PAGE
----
Terms About Learning Disabilities

Letters

Attention Deficit Disorder (ADD)/Attention Deficit Hyperactivity Disorder
(ADHD)

Medical conditions that affect how well a person can sit still, pay attention, and focus. People with the condition have differences in parts of their brains that control attention and activity.

Autism

A mental disability that impairs social and communication development. Autistic people usually show minimal interest in learning and social situations. Symptoms can range greatly, from very mild to severe. Autistic children are often faced with difficult learning situations.

Asperger’s Syndrome

A common, yet mild, form of autism, in which there is no impaired language skills, but the
person experiences difficulties in social interactions.

Conduct Disorder

A disorder that can be overlooked as just “bad” behavior, Conduct Disorder can impair a child or teen’s social interactions, and can cause aggressive behavior towards others, rule violations and antisocial behavior. It can be caused by by several different reasons, including some form of abuse or brain damage.

Dyslexia

A learning disability where a person encounters difficulty with written language, especially reading and spelling. A dyslexic brain processes differently, but it is not an intellectual disability–people of all IQ levels are diagnosed with dyslexia.

Dysgraphia/Dyscalculia

Dysgraphia is similar to Dyslexia, but instead of having trouble reading, those affected have difficulty writing. It is usually characterized by very poor handwriting and/or writing words and letters backwards or out of order. It is present in many cases of ADD/ADHD. Dyscalculia is in the same category, except it concerns math and numbers.

Down Syndrome

A genetic defect that can cause a degree of both physical and mental retardation. Children with Down Syndrome are at increased risk for hearing loss and impaired vision, and can take longer to develop mentally than non affected children.

Learning Disabilities

A general term that describes specific kinds of learning issues. Academic areas usually affected by learning disabilities are: reading, writing, listening, speaking, reasoning, and math. Many learning disabilities affect the way a person processes information and can often slow down the rate of work. Children with learning disabilities are not “dumb” or “lazy.” Typically, learning disabled students have average or above-average intelligence levels.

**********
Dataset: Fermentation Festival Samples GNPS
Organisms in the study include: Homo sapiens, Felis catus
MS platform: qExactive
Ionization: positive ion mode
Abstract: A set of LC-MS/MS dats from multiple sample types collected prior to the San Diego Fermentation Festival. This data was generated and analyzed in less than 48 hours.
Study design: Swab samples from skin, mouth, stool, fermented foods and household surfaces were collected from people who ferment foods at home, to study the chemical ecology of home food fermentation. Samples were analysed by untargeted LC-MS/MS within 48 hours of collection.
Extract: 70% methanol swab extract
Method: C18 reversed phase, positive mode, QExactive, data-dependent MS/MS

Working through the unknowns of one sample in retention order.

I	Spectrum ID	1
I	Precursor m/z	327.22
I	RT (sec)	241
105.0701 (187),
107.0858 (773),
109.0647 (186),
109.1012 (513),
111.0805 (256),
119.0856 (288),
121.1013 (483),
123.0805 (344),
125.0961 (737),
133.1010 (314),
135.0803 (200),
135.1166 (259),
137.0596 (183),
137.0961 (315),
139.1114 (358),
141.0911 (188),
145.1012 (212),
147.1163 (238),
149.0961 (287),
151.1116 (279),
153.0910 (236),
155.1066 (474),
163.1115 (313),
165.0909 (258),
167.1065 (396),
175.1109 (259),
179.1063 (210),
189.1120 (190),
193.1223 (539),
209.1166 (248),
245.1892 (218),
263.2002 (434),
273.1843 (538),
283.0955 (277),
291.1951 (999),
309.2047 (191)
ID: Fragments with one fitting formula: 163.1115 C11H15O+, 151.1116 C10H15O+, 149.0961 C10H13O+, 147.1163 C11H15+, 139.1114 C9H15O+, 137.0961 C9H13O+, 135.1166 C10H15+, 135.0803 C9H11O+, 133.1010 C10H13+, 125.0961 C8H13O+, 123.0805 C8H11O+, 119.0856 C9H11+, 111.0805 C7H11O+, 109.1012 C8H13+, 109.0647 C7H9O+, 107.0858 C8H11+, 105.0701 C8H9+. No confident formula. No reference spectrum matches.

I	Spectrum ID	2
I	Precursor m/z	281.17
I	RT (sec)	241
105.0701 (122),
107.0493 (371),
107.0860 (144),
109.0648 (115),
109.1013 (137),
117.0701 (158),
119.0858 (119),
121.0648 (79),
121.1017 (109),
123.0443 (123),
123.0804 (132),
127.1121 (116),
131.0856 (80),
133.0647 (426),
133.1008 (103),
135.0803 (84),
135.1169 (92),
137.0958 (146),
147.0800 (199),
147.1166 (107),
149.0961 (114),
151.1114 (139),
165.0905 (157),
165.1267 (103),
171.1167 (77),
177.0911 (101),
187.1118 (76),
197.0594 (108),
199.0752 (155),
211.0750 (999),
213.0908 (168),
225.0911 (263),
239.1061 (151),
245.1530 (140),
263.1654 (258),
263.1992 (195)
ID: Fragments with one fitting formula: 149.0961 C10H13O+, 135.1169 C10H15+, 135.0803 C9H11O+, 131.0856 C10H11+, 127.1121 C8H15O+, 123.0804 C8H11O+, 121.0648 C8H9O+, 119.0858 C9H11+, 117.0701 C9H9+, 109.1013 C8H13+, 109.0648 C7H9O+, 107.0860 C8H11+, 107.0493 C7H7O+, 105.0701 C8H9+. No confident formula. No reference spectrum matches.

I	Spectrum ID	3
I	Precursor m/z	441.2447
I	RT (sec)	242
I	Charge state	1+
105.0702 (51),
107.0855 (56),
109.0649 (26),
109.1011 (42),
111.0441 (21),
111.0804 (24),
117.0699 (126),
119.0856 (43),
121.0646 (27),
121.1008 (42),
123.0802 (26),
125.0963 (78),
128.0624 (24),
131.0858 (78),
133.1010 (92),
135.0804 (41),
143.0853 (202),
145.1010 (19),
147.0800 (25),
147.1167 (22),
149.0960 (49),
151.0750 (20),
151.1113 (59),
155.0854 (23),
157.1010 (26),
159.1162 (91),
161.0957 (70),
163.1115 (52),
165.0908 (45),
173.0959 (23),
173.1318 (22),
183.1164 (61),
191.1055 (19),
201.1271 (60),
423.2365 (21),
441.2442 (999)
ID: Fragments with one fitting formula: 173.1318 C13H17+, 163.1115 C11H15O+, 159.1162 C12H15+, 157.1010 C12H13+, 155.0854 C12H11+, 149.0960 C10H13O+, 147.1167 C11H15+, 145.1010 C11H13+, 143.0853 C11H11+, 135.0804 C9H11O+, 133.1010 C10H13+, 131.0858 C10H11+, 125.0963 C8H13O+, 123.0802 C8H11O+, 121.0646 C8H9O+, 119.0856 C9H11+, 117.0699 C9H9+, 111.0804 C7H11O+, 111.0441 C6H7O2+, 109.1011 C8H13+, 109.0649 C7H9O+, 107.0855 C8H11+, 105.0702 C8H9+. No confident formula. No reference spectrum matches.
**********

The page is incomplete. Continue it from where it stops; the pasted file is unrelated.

Nonverbal Learning Disorder

Nonverbal Learning Disorders (NLD) go many times undiagnosed, because they affect mostly social interactions, and take longer to identify academically. They can cause a severe lack of organization, strong problems in areas like math or reading comprehension. Kids with NLD are not only affected in terms of their school work, but socially as well. They can have trouble reading the subtleties in other people’s emotional reactions, and tend to be blunt about their own.

Rett Syndrome

A disorder that appears almost only in girls, and can cause symptoms similar to those caused by Autism. Rett Syndrome can cause a loss of motor skills, and interference in speech and eye contact.

Stuttering

A communication problem in which words and sounds are repeated, drawn out, skipped or not fully completed. It is relatively common in children between ages two and eight and often resolves before puberty. Developmental stuttering is a problem that persists and can get worse over time. In this case, it doesn’t resolve on its own and counseling or speech therapy can help.

Sources:

American Academy of Child Adolescent Psychiatry

Lucille Packard Children's Hospital

National Institute of Neurological Disorders and Stroke

West Virginia University

Non-verbal Learning Disorder